House of Commons Hansard #76 of the 40th Parliament, 2nd Session. (The original version is on Parliament's site.) The word of the day was auto.

Topics

Trade
Oral Questions

2:50 p.m.

Okanagan—Coquihalla
B.C.

Conservative

Stockwell Day Minister of International Trade and Minister for the Asia-Pacific Gateway

Mr. Speaker, I do not know where my friend has been on this particular file, but he obviously missed it when the Prime Minister talked with premiers to get agreement from them on how we could work together on a procurement agreement. I have talked and had a conference with the ministers of trade from the provinces and territories. I met with the executive members of the Federation of Canadian Municipalities. I shared with them the approach that we were taking which they have wholeheartedly supported with a written statement. We are making progress on that. We think that Canadian producers and workers deserve access to the U.S. market and we are going to make sure that happens.

Trade
Oral Questions

2:55 p.m.

Liberal

Scott Brison Kings—Hants, NS

Mr. Speaker, earlier this year I asked the trade minister what he was doing to defend Canadian firms like Hayward Gordon in Halton Hills against U.S. protectionism. The minister said he would simply monitor the situation to ensure that the Americans were playing by the rules. But he did not seem to know that the rules do not apply to state level or subnational level government procurement. So the problem was not that the Americans were not following the rules. The problem was that the Canadian trade minister did not know the rules.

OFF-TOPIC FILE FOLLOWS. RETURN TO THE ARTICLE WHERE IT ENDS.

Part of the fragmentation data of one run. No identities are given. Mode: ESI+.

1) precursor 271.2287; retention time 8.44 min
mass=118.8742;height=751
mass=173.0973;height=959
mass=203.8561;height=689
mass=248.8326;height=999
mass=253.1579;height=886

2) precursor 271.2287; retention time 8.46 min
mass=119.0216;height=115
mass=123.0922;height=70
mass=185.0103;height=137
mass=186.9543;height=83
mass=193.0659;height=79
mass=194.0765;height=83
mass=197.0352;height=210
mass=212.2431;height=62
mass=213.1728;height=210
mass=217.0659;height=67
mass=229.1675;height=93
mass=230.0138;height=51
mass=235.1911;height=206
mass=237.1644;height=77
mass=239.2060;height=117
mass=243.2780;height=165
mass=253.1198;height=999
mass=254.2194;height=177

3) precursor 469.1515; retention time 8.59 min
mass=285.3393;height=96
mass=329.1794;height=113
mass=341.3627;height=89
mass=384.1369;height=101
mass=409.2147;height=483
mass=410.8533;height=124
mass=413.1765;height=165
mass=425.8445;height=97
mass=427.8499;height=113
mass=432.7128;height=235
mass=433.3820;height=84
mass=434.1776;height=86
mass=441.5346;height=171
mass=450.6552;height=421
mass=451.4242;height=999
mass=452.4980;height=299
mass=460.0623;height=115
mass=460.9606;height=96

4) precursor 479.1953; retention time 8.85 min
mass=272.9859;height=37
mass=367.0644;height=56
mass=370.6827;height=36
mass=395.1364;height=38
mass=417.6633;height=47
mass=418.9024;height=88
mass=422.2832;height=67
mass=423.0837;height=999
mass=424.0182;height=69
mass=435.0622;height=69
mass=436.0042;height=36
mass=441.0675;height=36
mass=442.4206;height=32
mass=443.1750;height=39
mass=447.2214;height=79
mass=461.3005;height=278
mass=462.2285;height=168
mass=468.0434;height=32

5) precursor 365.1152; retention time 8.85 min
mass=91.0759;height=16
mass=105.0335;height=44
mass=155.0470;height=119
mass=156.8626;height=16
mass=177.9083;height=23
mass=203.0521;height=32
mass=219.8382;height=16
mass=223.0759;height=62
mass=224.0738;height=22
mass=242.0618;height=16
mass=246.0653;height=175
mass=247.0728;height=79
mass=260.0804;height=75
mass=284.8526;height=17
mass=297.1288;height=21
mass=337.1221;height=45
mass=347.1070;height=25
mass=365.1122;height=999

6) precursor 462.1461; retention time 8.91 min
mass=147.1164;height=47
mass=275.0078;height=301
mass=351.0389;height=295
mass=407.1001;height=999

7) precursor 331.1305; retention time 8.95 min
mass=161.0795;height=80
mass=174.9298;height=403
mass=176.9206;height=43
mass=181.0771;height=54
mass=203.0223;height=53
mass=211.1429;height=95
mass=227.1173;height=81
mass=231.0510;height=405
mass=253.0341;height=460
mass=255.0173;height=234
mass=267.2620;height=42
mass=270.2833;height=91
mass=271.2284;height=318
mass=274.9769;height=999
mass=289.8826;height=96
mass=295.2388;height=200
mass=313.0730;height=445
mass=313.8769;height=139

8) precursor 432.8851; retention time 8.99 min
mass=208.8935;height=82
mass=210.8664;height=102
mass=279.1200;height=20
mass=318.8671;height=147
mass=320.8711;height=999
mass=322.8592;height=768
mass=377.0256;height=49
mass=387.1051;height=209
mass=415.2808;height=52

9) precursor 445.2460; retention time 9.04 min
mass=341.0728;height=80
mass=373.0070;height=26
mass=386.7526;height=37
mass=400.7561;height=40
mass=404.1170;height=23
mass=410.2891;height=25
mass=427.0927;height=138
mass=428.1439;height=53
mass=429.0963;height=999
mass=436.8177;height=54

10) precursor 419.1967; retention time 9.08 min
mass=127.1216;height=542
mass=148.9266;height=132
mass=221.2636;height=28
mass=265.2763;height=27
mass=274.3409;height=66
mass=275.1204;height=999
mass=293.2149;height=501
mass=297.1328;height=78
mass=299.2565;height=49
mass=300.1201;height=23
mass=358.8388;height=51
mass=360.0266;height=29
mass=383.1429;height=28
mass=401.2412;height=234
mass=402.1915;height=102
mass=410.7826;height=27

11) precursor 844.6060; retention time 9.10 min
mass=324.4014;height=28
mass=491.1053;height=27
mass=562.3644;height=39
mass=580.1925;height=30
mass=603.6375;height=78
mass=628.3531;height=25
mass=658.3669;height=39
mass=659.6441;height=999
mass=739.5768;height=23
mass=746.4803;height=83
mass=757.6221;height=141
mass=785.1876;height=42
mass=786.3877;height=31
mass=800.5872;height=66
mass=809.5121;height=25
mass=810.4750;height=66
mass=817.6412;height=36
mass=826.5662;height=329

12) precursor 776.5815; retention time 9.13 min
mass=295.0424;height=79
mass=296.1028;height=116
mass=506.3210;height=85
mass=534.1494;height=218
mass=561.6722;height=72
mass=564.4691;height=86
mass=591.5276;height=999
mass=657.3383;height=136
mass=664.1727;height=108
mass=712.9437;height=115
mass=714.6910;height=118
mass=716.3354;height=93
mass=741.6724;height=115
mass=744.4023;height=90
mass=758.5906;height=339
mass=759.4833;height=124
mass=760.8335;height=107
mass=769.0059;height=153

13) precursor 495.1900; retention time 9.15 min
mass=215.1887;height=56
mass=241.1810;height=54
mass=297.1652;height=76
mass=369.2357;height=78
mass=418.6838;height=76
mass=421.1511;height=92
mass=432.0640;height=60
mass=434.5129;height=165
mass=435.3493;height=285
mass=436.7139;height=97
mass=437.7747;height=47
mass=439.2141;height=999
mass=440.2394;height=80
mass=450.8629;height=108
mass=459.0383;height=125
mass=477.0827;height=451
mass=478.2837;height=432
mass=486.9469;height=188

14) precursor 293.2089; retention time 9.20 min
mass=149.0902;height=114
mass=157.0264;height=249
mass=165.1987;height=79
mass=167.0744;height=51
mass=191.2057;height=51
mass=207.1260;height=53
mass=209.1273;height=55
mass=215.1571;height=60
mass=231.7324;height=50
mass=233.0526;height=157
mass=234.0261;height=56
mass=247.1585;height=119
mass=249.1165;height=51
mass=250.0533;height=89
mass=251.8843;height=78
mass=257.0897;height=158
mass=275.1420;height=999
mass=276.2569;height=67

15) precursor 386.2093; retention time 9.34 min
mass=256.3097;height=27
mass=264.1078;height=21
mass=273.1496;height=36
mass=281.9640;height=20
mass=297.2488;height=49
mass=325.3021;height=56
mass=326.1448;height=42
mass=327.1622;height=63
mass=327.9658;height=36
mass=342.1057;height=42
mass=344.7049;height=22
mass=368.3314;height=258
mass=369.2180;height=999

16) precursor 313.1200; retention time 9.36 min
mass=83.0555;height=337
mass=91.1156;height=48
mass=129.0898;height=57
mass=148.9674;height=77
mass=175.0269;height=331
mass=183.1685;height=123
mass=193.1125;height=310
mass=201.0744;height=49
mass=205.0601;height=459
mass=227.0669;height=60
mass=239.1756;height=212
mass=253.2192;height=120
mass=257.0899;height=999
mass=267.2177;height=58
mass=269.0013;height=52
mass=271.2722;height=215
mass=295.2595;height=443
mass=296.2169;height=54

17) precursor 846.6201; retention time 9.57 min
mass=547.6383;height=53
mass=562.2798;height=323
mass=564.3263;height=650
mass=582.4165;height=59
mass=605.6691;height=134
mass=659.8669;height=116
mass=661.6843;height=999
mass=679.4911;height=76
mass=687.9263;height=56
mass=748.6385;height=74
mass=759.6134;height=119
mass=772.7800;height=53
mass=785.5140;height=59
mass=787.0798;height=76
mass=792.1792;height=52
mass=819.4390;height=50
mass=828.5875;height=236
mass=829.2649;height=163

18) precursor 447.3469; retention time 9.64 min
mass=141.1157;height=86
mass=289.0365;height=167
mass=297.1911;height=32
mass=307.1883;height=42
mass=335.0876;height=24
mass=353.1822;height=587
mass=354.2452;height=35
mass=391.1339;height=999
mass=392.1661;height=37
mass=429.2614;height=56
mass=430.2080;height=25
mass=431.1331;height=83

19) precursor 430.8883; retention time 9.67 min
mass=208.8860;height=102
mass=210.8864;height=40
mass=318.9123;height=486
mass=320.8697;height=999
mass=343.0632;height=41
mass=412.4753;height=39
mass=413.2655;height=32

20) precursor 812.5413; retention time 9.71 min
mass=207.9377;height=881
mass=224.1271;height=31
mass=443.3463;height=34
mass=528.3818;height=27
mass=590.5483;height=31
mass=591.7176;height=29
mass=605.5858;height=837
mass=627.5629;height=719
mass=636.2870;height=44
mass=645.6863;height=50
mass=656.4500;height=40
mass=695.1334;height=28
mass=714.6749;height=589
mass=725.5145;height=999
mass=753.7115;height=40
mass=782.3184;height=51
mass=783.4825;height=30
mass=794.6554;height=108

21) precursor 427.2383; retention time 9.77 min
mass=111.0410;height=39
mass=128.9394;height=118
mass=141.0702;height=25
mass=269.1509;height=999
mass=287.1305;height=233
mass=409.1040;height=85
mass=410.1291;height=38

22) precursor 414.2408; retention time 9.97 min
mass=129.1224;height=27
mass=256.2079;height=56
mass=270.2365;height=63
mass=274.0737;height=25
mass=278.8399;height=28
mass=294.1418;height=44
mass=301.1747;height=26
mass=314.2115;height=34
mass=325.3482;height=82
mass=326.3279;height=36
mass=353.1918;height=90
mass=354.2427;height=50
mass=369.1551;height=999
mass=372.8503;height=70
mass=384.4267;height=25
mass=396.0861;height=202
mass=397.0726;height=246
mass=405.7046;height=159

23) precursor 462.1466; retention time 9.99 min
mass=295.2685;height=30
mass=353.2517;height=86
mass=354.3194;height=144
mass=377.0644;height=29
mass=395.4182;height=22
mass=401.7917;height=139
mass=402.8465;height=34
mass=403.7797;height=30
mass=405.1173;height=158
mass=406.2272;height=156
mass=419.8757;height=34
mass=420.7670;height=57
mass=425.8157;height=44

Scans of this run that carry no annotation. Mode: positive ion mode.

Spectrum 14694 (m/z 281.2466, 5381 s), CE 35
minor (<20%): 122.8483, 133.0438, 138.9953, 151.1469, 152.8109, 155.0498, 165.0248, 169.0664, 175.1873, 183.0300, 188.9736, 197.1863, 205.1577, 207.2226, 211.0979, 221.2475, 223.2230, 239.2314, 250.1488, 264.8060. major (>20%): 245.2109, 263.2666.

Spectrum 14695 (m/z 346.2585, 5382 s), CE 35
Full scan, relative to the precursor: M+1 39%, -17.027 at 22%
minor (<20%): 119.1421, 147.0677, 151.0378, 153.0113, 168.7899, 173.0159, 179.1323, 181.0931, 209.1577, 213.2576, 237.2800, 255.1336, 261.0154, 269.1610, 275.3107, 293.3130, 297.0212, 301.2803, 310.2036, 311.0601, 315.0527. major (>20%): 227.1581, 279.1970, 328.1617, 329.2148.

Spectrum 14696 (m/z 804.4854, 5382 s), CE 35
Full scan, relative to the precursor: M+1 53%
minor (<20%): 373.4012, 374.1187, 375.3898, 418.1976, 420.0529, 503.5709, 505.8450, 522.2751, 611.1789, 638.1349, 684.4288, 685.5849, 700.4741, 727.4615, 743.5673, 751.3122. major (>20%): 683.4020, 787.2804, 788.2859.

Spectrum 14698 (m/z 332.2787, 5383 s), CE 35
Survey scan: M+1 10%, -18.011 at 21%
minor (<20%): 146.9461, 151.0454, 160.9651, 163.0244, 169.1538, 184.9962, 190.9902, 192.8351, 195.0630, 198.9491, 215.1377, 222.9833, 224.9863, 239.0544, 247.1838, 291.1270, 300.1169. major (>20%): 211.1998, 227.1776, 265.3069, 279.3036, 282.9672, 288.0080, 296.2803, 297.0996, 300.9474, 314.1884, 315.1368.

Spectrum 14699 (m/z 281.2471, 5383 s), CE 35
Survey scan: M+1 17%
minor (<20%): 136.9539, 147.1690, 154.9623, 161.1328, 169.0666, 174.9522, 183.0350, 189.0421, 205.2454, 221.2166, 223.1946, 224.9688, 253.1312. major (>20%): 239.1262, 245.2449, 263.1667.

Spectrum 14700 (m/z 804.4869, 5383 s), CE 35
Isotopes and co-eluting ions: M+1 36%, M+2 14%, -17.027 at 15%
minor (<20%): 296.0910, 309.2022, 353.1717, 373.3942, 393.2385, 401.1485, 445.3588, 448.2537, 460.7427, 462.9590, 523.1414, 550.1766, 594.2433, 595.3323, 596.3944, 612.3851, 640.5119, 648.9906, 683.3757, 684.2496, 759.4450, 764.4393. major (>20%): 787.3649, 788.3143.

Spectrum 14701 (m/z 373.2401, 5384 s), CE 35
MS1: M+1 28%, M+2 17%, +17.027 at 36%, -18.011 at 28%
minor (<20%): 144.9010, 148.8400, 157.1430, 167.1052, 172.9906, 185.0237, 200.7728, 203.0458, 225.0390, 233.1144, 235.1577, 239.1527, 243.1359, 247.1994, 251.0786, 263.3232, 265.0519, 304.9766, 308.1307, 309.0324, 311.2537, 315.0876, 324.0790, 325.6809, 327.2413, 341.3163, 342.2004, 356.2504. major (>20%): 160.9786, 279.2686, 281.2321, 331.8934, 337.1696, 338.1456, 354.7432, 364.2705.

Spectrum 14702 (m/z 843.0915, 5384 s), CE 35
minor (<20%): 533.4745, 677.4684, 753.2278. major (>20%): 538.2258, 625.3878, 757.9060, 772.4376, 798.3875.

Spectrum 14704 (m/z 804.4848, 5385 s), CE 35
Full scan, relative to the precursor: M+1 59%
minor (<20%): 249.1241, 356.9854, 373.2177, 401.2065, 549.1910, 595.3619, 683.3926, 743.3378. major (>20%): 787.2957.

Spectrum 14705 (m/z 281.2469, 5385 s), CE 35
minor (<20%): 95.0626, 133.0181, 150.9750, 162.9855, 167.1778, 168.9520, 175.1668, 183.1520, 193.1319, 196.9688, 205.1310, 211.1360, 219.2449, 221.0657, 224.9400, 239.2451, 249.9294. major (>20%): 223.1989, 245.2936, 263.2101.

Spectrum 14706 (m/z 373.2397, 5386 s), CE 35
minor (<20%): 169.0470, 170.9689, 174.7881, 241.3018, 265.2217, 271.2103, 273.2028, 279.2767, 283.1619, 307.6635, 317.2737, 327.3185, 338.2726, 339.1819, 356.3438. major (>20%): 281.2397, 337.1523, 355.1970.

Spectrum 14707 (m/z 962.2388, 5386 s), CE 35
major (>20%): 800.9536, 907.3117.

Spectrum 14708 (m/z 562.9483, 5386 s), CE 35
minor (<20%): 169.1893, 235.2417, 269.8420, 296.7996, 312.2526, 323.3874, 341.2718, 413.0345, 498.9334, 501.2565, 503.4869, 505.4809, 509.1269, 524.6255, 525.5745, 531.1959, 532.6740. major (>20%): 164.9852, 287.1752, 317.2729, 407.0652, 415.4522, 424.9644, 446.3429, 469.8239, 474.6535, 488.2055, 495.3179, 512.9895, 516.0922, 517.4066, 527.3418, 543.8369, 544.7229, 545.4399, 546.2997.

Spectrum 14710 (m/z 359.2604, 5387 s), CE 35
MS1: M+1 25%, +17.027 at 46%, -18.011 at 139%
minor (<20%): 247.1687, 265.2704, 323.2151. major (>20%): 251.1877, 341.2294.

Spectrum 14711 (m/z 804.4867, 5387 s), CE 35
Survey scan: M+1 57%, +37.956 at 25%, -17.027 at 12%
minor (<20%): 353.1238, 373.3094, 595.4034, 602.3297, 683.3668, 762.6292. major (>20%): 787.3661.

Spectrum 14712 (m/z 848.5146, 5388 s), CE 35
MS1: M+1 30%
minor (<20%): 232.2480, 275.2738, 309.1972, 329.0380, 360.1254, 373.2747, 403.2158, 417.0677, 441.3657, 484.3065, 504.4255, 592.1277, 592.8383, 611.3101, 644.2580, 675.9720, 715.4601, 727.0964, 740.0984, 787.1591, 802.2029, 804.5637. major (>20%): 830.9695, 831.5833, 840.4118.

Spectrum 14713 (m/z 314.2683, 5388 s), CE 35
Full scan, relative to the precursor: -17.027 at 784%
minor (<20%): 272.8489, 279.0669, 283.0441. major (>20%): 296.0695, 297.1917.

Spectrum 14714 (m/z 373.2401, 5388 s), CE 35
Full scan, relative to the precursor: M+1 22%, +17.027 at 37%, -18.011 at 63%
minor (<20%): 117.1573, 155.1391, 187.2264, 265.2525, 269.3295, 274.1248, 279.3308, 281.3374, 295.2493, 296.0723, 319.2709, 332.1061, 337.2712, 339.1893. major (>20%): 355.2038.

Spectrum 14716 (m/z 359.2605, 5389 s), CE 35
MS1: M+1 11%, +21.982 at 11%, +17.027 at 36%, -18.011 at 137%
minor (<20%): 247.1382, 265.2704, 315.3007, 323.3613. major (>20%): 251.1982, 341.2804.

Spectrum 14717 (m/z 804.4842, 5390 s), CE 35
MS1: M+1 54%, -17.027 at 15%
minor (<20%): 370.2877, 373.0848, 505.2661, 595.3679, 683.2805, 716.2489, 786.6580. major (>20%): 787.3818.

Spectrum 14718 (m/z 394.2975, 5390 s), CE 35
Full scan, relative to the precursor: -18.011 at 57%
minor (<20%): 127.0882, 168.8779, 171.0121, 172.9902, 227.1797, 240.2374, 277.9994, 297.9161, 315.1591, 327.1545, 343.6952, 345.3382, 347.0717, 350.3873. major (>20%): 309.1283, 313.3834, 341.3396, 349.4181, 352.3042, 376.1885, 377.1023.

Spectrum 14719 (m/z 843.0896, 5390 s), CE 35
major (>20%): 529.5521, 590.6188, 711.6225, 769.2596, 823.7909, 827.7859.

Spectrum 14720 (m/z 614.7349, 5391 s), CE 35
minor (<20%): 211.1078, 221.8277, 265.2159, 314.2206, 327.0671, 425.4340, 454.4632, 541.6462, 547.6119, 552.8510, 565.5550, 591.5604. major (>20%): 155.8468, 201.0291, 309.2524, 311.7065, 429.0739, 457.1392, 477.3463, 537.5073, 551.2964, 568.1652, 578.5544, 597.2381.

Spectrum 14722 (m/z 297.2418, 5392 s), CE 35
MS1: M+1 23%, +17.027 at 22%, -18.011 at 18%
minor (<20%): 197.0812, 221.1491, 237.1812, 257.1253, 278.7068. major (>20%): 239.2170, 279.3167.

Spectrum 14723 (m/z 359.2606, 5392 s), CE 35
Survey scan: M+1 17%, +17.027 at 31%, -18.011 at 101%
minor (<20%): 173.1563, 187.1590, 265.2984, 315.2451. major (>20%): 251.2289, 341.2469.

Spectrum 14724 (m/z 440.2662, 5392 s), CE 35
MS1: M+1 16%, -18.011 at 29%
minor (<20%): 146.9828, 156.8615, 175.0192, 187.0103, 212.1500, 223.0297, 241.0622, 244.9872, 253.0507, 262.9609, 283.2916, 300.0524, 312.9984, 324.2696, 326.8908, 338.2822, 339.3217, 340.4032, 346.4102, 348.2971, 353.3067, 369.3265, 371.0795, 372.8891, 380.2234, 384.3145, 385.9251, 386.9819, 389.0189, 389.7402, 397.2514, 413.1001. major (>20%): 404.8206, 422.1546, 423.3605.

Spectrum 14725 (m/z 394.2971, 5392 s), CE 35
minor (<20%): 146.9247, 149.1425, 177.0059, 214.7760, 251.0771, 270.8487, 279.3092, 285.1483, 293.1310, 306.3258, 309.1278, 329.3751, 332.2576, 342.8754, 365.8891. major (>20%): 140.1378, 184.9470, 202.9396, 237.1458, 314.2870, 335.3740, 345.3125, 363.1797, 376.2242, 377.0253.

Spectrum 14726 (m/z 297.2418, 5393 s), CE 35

How can Canadians have confidence in a Conservative government too incompetent to understand our own trade agreements?

Trade
Oral Questions

2:55 p.m.

Okanagan—Coquihalla
B.C.

Conservative

Stockwell Day Minister of International Trade and Minister for the Asia-Pacific Gateway

Mr. Speaker, the member can ignore all the actions that we have taken to date. What he will not be able to ignore is the progress that we are making. It is very clear. We identified our position to the Americans in my discussions with Secretary of Commerce Locke, in my discussions with U.S. trade representatives, and in my meetings with the chair of the ways and means committee. We have had cross-border conferences going on between senators, MPs, between premiers and governors, and between trade associations. That is the reason we now have U.S. chambers of commerce and U.S. business associations agreeing with us on these particular points. We are making progress. He can flail away but he should join us in progress.